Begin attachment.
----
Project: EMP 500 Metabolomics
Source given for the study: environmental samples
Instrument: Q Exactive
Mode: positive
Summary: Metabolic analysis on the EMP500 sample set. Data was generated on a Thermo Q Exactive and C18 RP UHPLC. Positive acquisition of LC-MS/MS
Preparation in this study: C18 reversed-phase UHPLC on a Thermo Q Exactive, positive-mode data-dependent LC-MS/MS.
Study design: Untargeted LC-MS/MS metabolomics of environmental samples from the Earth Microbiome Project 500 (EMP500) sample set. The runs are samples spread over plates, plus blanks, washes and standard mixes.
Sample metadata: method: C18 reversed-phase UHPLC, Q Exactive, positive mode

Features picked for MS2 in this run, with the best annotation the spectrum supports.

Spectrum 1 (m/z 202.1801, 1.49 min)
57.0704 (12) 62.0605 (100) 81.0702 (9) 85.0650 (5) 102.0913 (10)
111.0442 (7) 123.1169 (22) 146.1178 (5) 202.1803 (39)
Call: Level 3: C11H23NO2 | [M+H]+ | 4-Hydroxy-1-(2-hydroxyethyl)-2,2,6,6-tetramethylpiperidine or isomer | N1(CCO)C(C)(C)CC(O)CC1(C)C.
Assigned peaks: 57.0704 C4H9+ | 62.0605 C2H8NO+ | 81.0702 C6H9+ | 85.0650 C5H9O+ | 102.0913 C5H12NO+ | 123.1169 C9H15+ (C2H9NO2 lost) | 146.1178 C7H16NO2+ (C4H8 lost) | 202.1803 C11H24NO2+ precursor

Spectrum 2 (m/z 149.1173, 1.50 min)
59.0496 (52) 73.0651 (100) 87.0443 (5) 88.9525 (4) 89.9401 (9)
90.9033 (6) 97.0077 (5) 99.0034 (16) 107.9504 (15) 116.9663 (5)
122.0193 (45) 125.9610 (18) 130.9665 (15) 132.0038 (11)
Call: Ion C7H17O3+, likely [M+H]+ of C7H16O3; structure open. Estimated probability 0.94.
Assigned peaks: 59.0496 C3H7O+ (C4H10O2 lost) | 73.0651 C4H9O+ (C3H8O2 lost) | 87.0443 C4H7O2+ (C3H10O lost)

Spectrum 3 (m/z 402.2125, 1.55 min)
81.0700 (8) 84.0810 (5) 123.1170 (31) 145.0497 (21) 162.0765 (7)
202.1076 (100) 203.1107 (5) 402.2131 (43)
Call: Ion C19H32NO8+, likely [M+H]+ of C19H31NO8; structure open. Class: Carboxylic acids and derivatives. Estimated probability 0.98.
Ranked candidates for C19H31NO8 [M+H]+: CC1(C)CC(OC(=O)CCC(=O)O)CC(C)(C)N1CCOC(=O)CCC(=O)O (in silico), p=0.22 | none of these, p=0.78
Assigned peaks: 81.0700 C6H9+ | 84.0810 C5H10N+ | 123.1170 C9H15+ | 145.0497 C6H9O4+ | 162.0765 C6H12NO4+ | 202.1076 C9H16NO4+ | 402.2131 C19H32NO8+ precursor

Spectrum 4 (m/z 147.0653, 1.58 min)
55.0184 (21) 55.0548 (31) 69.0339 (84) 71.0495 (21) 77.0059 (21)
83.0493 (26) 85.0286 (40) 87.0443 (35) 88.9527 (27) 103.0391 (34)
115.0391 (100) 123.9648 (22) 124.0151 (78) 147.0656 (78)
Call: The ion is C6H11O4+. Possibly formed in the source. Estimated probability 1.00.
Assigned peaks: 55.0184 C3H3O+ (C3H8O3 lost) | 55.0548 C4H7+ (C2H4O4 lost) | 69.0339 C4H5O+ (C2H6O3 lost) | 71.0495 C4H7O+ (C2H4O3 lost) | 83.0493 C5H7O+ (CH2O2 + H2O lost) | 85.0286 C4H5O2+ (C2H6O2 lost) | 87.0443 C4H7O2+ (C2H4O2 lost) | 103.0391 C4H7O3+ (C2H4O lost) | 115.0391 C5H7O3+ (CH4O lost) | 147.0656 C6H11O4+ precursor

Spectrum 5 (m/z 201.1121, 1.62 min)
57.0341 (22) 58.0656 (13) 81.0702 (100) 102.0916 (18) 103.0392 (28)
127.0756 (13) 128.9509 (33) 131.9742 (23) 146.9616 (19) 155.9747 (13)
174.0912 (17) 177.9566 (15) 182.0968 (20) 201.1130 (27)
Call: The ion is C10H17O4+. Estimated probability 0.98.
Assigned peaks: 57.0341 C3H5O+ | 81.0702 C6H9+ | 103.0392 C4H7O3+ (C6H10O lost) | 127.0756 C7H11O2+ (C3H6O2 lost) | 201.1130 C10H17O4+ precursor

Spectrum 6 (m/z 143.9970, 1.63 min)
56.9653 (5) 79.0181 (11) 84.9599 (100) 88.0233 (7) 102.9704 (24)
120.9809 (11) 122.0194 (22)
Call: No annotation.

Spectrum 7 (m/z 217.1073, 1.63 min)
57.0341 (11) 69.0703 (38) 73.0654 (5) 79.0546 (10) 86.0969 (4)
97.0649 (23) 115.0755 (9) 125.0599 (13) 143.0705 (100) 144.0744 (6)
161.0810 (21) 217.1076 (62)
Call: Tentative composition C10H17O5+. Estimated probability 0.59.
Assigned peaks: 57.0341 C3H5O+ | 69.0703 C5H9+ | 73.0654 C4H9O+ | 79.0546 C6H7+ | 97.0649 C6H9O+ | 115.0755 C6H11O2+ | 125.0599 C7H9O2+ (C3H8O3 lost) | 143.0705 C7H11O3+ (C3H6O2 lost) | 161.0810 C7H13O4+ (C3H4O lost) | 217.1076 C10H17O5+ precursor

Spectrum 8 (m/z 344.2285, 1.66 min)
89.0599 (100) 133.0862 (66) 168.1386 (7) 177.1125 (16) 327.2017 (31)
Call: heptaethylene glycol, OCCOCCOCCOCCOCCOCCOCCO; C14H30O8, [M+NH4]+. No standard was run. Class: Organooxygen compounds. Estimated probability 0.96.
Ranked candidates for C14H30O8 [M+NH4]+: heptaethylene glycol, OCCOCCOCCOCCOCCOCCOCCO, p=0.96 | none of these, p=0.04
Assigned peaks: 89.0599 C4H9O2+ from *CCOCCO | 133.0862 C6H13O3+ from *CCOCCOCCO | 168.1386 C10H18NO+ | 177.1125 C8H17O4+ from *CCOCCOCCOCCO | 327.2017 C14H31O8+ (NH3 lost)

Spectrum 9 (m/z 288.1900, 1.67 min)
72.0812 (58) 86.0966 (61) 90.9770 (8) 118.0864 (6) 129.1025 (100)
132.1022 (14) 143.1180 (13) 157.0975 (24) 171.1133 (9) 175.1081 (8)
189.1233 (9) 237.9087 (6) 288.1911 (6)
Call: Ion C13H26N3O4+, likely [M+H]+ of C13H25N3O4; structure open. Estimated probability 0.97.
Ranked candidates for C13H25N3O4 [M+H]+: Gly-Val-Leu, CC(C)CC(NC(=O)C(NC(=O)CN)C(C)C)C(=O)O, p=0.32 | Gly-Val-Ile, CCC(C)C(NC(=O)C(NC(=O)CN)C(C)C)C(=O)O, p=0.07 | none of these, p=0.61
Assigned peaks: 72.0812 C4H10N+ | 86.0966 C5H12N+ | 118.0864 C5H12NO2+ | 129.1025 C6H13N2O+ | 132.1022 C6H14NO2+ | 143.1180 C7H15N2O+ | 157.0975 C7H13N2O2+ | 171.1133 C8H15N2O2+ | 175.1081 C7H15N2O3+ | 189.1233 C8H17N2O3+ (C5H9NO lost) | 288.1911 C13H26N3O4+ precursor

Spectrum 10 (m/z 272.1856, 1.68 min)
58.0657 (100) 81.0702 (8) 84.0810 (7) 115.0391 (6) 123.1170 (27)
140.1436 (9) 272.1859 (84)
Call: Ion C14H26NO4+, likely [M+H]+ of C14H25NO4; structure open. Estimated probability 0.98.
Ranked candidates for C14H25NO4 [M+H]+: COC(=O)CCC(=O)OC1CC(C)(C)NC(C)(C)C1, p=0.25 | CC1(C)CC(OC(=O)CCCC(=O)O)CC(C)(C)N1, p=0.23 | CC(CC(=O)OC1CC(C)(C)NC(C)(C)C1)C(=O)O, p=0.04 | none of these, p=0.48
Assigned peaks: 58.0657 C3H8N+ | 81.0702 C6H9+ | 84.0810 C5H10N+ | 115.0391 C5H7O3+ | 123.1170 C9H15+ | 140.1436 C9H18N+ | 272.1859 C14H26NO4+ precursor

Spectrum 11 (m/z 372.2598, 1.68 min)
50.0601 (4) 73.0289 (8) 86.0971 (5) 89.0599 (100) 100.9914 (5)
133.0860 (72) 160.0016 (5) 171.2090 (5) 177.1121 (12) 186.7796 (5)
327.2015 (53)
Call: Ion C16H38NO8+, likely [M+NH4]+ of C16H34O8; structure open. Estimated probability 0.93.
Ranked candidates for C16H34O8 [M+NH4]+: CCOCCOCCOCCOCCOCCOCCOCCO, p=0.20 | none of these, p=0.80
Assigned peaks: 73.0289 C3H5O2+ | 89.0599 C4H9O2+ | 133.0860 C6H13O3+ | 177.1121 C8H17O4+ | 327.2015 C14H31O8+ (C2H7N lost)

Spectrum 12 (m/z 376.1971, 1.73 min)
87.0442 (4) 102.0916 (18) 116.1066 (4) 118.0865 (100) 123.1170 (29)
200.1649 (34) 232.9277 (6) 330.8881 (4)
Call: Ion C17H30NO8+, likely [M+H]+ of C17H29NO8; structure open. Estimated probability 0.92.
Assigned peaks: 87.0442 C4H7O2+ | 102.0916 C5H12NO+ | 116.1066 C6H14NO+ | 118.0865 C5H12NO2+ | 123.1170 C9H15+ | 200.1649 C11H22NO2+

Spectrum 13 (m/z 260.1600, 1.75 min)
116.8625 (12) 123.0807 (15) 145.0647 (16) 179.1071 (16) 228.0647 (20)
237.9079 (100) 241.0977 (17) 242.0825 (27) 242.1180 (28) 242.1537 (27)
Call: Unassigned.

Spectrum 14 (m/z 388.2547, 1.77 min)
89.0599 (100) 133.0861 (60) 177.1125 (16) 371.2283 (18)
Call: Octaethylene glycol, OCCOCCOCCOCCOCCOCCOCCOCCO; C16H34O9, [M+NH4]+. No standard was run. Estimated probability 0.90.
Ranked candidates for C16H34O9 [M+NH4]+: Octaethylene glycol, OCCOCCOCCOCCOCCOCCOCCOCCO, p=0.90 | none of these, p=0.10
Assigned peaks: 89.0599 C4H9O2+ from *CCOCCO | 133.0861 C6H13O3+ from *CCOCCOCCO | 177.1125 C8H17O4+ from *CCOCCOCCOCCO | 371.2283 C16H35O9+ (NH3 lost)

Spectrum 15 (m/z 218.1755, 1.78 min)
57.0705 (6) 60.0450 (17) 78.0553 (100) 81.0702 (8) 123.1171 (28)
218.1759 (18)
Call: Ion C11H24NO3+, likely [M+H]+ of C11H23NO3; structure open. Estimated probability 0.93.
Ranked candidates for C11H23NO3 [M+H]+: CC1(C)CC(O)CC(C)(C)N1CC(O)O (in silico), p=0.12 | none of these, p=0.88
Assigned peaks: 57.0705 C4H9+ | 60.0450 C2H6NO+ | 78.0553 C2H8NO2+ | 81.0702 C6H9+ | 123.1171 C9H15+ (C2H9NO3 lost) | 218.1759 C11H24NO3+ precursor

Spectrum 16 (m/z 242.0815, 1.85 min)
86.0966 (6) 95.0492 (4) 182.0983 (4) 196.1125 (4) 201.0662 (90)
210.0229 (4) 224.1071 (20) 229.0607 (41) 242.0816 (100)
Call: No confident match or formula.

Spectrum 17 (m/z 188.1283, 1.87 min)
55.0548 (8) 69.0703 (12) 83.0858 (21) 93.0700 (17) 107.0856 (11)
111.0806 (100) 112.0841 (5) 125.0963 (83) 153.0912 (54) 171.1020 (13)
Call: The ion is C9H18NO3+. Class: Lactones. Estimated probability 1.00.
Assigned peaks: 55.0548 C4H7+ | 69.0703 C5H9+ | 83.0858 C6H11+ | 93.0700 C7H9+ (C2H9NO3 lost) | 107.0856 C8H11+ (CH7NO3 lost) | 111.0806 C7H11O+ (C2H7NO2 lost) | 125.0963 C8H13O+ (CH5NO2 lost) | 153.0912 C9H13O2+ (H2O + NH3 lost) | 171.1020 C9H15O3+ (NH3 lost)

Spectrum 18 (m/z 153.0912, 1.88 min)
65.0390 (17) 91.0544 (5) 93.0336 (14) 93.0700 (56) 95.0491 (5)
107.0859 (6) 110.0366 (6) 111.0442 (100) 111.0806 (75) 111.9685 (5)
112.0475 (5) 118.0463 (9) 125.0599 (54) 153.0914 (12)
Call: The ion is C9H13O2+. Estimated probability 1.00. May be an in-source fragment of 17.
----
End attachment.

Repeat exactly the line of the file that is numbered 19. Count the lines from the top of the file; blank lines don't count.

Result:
Call: Ion C7H17O3+, likely [M+H]+ of C7H16O3; structure open. Estimated probability 0.94.